As of Wednesday, the University of Utah’s financial aid office had received just one student’s ISIR, short for Institutional Student Information Record, from the Department of Education. ISIR is a personalized record that helps a college or university determine an applicant’s eligibility for federal student aid programs.

Utah’s flagship university, like thousands of others across the country, is anxiously waiting for ISIR data, which will enable it to assemble financial aid packages for thousands of prospective students, which will enable the applicants to decide where they will attend college.

The delay is tied to the Education Department’s update of the Free Application for Federal Student Aid, or FAFSA. The Education Department worked to streamline the applications but the rollout, expected in October, didn’t occur until December. Once the forms were released online, there were complications that resulted in the forms being taken down multiple times, which delayed families’ access to online forms and posed challenges for families that were unable to fix mistakes in forms they had submitted.

It has resulted in far fewer FAFSA submissions, according to the National College Attainment Network’s FAFSA tracker. In Utah, 11,827 Utah high school seniors had submitted federal financial aid applications as of March 1, down 25.8% from the previous academic year, according to NCAN data.

Steve Robinson, senior associate vice president for enrollment management at the University of Utah, said the impact of the delays has been “pretty significant.”

“Literally, I have one ISIR. This is because the Department of Education is still processing all the FAFSA submissions that are coming in. They’ve had so many significant delays and slowdowns that it’s taking them a while. Our hope is that, and what the department saying, we will start getting larger batches of these ISIRs over the next several weeks and our hope is that we can catch up to where we were last year at this time,” he said.

In recent years, the university informed students receiving needs-based awards in February. “Now we’re probably looking at April,” Robinson said.

The university is urging students to “wait and be patient,” Robinson said.

“This is a transition year and they did make FAFSA much easier to use. I mean, it’s much shorter,” he said.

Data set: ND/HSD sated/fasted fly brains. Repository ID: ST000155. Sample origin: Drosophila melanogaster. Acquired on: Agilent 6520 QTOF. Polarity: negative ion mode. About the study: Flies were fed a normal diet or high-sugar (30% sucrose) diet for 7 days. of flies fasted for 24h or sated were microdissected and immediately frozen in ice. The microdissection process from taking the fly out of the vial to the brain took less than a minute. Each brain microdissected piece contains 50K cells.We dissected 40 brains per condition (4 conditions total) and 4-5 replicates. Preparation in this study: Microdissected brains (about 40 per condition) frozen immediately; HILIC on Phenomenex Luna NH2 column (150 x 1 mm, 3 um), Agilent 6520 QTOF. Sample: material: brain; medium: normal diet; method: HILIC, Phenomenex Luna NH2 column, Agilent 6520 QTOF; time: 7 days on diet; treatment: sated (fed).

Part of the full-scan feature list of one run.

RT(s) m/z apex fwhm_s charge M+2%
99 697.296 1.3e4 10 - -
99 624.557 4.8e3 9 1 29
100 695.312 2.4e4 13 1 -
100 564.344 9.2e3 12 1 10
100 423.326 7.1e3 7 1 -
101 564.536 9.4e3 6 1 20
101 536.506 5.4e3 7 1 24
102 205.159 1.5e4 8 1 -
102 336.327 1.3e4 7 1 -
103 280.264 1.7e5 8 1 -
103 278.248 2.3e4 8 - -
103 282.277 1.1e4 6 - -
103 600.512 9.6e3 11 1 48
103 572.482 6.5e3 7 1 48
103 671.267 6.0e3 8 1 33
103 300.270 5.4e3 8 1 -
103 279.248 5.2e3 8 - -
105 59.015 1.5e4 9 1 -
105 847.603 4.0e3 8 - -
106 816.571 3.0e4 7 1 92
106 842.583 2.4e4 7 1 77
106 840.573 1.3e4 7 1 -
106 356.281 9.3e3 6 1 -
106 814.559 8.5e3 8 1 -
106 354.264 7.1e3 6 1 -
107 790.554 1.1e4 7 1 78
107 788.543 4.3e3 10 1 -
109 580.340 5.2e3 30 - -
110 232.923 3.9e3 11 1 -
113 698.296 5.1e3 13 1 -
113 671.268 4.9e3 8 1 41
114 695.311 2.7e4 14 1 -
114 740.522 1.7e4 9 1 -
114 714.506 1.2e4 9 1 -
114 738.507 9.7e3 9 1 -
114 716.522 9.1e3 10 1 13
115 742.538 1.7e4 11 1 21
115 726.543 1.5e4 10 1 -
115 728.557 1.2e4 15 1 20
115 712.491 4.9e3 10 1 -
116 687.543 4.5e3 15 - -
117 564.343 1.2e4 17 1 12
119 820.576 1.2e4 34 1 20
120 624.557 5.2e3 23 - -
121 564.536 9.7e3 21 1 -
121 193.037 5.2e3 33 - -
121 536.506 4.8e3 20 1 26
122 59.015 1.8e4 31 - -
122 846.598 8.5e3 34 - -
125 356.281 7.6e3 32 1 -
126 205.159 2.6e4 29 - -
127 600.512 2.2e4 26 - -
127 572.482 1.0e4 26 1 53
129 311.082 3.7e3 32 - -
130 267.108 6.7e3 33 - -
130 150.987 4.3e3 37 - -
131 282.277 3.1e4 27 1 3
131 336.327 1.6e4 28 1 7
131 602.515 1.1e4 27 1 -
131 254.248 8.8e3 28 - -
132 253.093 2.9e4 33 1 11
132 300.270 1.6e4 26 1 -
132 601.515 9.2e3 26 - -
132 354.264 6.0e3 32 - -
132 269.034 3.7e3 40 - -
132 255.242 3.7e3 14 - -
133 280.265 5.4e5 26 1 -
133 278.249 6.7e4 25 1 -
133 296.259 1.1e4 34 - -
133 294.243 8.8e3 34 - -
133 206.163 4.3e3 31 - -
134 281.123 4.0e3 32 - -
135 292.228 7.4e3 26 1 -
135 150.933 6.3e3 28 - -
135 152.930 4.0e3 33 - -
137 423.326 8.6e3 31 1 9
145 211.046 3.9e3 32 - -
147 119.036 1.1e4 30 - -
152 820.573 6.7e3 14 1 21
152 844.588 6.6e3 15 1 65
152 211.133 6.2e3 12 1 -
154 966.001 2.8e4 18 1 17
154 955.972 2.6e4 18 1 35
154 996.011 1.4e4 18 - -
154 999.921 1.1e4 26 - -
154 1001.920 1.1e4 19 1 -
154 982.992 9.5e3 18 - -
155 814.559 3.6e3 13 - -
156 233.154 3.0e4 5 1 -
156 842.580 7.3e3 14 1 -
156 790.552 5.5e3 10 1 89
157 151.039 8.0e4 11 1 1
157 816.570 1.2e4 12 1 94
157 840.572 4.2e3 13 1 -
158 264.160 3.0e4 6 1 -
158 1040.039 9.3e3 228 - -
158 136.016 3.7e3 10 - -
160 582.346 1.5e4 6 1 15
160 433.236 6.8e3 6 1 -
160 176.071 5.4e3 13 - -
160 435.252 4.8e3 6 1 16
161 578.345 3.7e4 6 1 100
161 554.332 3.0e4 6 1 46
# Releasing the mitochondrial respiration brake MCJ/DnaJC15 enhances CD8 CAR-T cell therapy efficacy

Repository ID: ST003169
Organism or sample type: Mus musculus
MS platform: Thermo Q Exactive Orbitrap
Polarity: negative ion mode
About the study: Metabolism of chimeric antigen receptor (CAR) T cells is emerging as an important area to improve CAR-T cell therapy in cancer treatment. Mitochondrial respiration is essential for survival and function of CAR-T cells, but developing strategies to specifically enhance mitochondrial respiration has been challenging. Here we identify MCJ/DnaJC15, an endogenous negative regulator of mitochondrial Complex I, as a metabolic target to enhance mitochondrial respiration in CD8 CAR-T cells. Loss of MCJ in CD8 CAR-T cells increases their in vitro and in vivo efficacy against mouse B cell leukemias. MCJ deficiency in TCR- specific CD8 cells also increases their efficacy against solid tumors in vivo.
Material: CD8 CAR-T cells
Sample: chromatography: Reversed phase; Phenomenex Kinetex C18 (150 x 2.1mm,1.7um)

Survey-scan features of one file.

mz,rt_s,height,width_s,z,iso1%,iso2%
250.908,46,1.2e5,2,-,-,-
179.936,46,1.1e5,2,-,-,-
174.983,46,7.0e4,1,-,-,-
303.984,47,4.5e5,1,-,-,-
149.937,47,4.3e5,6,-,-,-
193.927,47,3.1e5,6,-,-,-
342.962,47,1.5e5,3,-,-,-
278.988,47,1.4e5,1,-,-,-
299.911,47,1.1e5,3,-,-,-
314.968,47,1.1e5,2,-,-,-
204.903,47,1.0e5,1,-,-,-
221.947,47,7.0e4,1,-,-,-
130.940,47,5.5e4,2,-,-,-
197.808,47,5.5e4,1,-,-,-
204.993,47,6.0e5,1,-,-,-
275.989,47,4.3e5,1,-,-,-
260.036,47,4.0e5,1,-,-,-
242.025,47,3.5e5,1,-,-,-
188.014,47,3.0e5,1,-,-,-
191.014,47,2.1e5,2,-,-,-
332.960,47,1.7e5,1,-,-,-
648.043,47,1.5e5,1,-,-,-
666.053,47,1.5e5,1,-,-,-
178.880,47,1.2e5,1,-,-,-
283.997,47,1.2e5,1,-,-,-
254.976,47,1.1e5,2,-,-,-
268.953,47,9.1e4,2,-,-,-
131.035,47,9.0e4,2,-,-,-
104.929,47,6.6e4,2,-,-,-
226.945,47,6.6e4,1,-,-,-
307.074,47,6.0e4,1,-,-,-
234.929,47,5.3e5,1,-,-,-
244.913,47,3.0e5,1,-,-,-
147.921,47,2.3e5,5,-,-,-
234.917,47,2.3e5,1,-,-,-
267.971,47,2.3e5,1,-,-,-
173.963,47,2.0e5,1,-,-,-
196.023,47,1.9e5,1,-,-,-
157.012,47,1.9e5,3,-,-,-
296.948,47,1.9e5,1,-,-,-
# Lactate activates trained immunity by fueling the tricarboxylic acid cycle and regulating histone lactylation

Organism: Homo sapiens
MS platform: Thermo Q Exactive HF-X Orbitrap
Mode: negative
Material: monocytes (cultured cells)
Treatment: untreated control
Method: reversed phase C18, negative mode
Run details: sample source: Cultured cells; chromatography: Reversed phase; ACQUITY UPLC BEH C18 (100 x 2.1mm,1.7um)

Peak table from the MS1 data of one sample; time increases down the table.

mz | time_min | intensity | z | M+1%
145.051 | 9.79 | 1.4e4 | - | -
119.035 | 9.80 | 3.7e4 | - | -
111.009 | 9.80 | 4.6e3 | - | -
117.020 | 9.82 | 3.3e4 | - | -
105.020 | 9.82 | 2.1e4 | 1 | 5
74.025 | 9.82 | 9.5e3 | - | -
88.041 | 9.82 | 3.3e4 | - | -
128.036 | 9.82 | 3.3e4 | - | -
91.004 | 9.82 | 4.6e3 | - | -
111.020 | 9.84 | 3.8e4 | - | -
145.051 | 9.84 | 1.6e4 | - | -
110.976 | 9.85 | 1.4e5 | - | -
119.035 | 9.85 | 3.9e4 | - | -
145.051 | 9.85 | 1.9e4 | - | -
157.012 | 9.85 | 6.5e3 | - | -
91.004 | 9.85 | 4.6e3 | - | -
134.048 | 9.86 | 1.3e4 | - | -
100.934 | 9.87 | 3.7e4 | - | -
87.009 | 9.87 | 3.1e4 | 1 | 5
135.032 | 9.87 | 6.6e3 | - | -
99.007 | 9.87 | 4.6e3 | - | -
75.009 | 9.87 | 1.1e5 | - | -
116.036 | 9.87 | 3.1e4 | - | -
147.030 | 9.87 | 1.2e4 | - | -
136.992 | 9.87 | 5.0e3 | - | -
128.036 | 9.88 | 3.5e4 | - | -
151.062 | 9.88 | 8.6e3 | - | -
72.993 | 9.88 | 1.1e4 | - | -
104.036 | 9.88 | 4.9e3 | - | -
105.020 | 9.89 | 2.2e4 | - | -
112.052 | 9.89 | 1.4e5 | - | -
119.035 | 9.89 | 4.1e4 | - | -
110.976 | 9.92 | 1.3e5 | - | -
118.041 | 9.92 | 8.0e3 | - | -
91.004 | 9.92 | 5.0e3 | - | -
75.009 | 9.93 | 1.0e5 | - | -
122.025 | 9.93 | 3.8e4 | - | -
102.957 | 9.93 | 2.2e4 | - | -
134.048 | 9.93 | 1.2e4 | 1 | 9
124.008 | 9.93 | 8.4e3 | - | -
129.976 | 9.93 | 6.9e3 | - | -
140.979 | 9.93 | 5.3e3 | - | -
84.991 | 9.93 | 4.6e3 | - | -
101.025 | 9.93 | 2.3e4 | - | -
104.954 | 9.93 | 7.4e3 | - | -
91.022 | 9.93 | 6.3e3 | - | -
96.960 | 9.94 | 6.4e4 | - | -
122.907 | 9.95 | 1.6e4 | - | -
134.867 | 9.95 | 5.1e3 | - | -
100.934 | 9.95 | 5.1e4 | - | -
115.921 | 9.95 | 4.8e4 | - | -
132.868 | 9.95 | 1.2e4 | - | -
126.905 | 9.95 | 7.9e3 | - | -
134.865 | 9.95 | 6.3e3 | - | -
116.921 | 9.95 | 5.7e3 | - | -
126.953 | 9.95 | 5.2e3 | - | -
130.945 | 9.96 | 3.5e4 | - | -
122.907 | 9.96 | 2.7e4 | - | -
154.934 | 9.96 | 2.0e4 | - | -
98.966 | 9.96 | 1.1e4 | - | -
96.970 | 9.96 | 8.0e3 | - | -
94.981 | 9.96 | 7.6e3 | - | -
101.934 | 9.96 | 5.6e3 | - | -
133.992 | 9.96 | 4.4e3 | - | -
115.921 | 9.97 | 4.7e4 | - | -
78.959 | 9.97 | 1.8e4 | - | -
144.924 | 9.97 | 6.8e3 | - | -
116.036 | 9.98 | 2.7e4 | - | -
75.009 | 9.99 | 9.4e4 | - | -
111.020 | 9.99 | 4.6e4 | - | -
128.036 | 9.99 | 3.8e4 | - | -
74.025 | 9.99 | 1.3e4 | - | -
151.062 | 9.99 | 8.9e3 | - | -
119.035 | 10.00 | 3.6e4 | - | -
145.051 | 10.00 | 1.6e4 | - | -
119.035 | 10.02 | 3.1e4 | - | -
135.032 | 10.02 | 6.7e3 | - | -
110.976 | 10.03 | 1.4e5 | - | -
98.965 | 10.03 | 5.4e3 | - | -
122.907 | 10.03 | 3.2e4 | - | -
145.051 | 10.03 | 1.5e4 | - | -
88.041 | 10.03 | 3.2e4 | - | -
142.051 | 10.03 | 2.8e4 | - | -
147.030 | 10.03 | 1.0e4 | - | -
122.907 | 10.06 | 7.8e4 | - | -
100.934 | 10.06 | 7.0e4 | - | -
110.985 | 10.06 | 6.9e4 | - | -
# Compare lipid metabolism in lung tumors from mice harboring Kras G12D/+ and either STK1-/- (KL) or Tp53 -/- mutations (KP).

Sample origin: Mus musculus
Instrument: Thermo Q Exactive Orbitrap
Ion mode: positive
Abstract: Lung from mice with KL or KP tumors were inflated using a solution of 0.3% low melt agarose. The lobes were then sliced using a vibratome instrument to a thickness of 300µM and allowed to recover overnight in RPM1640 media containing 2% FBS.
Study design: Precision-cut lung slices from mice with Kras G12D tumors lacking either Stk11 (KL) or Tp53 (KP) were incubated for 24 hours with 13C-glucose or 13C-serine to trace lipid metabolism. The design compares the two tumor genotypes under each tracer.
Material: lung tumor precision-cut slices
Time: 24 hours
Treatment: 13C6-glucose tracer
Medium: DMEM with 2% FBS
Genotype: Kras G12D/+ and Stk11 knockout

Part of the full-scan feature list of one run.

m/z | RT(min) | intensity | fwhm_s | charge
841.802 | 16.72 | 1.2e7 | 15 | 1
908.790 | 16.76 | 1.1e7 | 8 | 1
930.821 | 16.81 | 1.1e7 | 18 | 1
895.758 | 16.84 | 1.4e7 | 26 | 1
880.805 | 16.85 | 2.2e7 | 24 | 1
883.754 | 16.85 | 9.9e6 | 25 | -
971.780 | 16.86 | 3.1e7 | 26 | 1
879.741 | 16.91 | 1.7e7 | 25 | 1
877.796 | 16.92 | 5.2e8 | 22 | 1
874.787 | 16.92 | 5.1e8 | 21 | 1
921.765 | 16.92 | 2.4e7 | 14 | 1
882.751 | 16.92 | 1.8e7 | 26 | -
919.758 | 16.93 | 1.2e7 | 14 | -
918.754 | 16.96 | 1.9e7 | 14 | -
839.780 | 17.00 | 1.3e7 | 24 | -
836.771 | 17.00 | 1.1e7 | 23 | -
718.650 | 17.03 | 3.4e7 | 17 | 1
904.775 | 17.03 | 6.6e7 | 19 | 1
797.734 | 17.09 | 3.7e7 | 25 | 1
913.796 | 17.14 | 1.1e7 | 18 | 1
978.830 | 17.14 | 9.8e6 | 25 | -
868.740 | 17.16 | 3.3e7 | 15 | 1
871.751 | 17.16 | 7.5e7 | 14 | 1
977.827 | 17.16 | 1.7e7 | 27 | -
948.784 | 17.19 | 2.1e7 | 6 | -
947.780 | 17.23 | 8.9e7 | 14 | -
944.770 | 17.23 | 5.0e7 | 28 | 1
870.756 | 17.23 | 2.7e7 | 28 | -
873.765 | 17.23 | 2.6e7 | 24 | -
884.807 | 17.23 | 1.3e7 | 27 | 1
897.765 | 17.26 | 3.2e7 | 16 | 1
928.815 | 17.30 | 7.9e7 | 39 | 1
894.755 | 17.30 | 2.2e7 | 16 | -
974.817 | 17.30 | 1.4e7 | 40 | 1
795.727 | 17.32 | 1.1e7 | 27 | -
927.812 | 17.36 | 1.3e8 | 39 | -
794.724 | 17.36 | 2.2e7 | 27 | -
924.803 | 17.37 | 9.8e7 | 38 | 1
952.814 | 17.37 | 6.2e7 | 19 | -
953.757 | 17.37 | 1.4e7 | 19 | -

Every college and university in the country is dealing with the delays, he said. “There’s no one that’s exempt from it,” Robinson said.

The university’s financial aid office has been preparing for the Education Department to send ISIR data by testing its technology so the data can be processed as efficiently as possible, enabling the office to notify students about their offers immediately by email, which will be followed by a letter mailed to their homes, Robinson said.

The university is anticipating that 28,000 first year students will apply for admission this year but not all apply for financial aid or opt to attend the university. This academic year, 5,560 first-year students started classes in fall 2023.

Robinson said another complication is any student who applies whose parent does not have a Social Security number must apply on paper forms and those forms will not be processed until the Department of Education starts sending the electronic ISIR data to colleges and universities, which will mean further delays for those students.

“The biggest thing I’m concerned about right now is that we may have some students just walk away from higher ed completely, that they have just decided that it’s too much, especially right now,” he said.

Andrea Morse, University of Utah scholarship program coordinator, helps Isaac Denison with a scholarship question at the Financial Aid Office at the University of Utah in Salt Lake City on Wednesday, March 13, 2024. Denison has also applied for federal student aid. | Kristin Murphy, Deseret News

Depending on the term, 54% to 65% of U. students receive federal financial aid, Robinson said.

Isaac Denison, a junior in the U.’s College of Engineering, said he attempted to complete FAFSA forms in January “only to be told the application would be delayed another month. I went back to apply in mid-February. I have applied to FAFSA before, but it has, at most, taken me two hours spread out over a couple of days. This year, I checked four or five times over three months before finally being allowed to apply. I submitted the section applicable to myself, but I still have no idea if I’ve completed the application, and no idea how or where to check,” he said.

Denison said he does not anticipate he will receive financial aid from any federal program. “I’ve expected aid in the past, but I have given up placing hope in this program. My current student aid comes from the University of Utah and several private and corporate donors,” he said.

Meanwhile, at Salt Lake Community College, the college does not plan to push back admission deadlines as a result of the FAFSA delays, according to Ryan Farley, associate vice president of student enrollment.

“Regarding financial aid, we’ll be adjusting scholarship and other aid deadlines as necessary. But similar to admissions, we already award aid well into the semester, even removing any late fee if the financial aid is in process.

“The main point is simply we’ll hold the student harmless for any ill effects the delay in receiving ISIR data causes,” Farley said.

Financial aid applications are pictured at the University of Utah in Salt Lake City on Wednesday, March 13, 2024. | Kristin Murphy, Deseret News